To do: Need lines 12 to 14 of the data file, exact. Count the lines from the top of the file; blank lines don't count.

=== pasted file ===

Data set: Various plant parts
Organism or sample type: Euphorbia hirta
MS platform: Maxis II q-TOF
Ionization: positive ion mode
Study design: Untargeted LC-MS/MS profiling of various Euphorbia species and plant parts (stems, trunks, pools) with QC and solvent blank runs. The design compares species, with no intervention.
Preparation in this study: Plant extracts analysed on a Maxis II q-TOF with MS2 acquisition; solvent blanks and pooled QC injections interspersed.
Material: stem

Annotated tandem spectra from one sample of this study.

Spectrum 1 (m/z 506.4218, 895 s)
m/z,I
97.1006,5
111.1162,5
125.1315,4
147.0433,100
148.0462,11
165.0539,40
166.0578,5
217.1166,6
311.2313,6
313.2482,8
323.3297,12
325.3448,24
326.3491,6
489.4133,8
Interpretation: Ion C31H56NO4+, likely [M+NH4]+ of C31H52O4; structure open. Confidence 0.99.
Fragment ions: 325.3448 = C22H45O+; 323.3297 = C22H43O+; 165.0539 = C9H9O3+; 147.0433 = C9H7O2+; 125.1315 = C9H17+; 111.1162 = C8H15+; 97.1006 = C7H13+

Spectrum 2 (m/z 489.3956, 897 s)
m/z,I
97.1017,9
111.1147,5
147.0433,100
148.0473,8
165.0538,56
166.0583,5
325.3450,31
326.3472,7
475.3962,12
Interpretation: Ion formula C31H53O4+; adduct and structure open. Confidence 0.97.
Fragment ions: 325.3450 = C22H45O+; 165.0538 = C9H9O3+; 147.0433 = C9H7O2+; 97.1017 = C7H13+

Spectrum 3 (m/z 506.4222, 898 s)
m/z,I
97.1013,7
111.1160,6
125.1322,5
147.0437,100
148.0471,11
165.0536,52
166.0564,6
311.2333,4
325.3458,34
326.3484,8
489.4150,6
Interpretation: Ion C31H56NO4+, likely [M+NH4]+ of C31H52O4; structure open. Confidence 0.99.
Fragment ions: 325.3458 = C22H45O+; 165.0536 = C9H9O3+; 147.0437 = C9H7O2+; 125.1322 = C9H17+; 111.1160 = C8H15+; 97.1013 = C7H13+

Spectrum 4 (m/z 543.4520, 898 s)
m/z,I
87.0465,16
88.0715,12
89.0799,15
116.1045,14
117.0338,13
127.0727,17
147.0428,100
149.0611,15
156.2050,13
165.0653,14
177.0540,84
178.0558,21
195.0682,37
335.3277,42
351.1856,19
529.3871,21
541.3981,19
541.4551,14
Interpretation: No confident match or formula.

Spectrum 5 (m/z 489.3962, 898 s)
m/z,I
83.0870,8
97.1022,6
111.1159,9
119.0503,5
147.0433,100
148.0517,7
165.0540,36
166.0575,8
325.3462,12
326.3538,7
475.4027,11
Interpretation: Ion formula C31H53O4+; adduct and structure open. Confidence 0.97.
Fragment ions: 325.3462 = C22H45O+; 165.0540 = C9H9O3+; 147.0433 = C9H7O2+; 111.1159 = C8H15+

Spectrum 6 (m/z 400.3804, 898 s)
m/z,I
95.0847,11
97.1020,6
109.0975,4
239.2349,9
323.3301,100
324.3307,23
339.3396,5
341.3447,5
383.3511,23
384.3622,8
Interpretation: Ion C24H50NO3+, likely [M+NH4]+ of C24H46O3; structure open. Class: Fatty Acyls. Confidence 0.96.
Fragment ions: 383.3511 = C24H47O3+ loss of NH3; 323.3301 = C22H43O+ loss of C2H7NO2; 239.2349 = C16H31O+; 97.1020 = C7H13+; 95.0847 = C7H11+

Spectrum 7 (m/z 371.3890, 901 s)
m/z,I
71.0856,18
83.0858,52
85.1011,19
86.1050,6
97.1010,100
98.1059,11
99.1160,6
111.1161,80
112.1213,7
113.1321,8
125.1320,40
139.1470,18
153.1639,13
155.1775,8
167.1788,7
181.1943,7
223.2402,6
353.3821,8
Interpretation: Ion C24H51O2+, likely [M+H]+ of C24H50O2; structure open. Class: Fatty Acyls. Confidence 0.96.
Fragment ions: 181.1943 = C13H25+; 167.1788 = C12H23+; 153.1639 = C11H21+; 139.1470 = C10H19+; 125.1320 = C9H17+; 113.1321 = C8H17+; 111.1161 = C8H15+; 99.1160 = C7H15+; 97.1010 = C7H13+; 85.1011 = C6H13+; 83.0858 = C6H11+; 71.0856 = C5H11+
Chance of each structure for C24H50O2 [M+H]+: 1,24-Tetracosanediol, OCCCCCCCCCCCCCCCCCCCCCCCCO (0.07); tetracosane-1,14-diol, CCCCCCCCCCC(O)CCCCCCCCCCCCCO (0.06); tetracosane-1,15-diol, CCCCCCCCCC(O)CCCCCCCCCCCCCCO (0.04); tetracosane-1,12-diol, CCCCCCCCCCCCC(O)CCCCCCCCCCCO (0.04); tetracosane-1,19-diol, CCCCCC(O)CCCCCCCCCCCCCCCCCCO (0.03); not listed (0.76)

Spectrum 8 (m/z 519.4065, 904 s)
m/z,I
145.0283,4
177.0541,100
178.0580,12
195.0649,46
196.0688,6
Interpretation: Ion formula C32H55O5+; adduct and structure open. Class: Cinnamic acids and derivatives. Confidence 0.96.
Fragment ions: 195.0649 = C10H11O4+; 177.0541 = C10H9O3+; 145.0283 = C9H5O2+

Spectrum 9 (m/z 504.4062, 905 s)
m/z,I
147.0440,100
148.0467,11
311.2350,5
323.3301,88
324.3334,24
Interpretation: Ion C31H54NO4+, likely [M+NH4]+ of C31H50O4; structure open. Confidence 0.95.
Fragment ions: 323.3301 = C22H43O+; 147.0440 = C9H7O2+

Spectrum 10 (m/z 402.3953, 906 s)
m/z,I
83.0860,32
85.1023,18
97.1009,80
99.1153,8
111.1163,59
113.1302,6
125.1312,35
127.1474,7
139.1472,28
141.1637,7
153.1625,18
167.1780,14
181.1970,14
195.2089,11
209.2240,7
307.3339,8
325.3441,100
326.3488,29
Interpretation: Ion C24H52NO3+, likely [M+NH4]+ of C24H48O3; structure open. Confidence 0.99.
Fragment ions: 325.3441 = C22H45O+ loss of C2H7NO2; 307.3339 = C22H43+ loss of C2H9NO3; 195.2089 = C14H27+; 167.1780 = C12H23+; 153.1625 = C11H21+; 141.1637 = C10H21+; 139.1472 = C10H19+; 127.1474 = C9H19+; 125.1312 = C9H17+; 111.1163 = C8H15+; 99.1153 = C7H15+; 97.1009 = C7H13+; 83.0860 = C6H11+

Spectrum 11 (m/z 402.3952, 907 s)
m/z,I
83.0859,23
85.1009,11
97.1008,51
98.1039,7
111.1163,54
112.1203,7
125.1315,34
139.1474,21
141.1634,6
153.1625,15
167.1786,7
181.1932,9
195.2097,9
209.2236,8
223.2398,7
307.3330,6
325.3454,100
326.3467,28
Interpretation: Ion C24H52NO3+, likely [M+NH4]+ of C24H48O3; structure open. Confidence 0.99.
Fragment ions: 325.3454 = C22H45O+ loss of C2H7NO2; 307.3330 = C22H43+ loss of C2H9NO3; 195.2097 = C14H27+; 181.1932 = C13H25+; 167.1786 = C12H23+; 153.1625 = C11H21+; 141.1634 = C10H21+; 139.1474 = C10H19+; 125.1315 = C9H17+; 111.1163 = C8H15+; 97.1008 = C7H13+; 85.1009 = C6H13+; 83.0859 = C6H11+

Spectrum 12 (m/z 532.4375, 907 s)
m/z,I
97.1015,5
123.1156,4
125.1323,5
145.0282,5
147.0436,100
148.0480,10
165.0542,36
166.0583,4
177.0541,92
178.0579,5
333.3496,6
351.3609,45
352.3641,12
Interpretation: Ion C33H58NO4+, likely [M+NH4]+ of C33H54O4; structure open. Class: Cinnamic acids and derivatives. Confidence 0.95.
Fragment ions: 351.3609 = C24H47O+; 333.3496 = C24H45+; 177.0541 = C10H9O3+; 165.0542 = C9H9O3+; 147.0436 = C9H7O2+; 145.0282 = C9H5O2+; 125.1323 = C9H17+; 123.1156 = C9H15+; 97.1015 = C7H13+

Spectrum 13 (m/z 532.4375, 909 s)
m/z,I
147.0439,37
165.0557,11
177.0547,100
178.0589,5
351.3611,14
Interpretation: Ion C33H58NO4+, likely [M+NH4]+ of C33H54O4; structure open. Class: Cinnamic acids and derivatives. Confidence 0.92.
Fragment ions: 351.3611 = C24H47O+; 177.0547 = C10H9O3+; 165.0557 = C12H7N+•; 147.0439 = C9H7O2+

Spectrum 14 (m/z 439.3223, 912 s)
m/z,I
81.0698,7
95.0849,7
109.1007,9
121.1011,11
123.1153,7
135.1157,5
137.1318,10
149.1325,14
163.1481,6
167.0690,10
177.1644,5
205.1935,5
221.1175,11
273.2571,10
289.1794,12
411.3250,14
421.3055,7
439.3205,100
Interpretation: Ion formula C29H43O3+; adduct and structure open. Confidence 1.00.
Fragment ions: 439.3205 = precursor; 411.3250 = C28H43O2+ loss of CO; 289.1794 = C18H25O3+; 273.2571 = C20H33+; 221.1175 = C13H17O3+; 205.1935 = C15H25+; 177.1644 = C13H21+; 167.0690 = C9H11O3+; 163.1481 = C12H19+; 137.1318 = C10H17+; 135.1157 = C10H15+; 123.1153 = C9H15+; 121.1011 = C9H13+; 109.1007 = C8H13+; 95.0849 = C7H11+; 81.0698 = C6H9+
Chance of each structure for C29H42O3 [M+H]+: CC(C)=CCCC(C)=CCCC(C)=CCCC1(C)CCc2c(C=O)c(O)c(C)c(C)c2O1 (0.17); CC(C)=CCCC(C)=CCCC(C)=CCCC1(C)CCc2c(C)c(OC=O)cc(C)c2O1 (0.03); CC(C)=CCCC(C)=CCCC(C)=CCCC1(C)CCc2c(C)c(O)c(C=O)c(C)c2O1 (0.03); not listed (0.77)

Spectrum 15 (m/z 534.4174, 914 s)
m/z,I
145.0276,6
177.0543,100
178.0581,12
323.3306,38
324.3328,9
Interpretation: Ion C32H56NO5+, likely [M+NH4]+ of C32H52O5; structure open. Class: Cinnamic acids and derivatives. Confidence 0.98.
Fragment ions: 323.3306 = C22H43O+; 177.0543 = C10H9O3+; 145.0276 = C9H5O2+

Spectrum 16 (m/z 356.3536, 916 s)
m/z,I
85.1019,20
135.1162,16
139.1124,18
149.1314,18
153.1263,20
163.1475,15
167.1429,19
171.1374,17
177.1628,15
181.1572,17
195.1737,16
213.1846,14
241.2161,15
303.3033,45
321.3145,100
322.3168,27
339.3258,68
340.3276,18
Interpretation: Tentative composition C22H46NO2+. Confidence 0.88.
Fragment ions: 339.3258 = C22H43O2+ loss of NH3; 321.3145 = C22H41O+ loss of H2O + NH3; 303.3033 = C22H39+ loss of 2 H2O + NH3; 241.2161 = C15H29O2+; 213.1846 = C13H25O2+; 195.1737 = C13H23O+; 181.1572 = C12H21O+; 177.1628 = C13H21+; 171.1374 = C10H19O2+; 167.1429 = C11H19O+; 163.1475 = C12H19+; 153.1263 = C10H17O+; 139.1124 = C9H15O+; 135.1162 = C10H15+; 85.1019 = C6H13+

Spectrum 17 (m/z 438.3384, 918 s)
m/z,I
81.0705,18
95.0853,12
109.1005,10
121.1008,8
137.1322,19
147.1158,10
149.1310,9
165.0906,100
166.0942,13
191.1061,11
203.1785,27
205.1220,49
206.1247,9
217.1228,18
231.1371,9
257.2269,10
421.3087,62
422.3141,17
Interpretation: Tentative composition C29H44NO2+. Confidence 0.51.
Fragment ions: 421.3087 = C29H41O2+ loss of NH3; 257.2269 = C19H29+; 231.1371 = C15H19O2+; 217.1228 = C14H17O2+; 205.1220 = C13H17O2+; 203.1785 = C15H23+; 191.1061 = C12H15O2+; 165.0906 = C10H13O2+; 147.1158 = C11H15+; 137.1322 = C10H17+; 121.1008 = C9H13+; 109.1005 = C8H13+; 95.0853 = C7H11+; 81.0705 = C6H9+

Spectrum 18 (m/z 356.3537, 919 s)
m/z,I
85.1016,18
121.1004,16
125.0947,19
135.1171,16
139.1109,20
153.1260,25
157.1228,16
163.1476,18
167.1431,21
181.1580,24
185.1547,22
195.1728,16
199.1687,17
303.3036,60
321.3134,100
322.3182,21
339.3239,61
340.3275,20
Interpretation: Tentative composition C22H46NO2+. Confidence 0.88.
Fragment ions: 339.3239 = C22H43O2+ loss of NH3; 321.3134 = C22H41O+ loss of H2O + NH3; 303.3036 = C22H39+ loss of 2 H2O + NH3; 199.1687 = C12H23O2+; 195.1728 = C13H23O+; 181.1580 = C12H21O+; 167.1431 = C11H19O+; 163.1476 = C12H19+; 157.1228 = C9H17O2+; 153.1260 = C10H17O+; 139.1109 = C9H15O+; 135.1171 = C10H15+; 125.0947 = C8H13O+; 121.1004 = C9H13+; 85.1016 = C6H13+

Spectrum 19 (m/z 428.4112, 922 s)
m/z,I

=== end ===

111.1162,5
125.1315,4
147.0433,100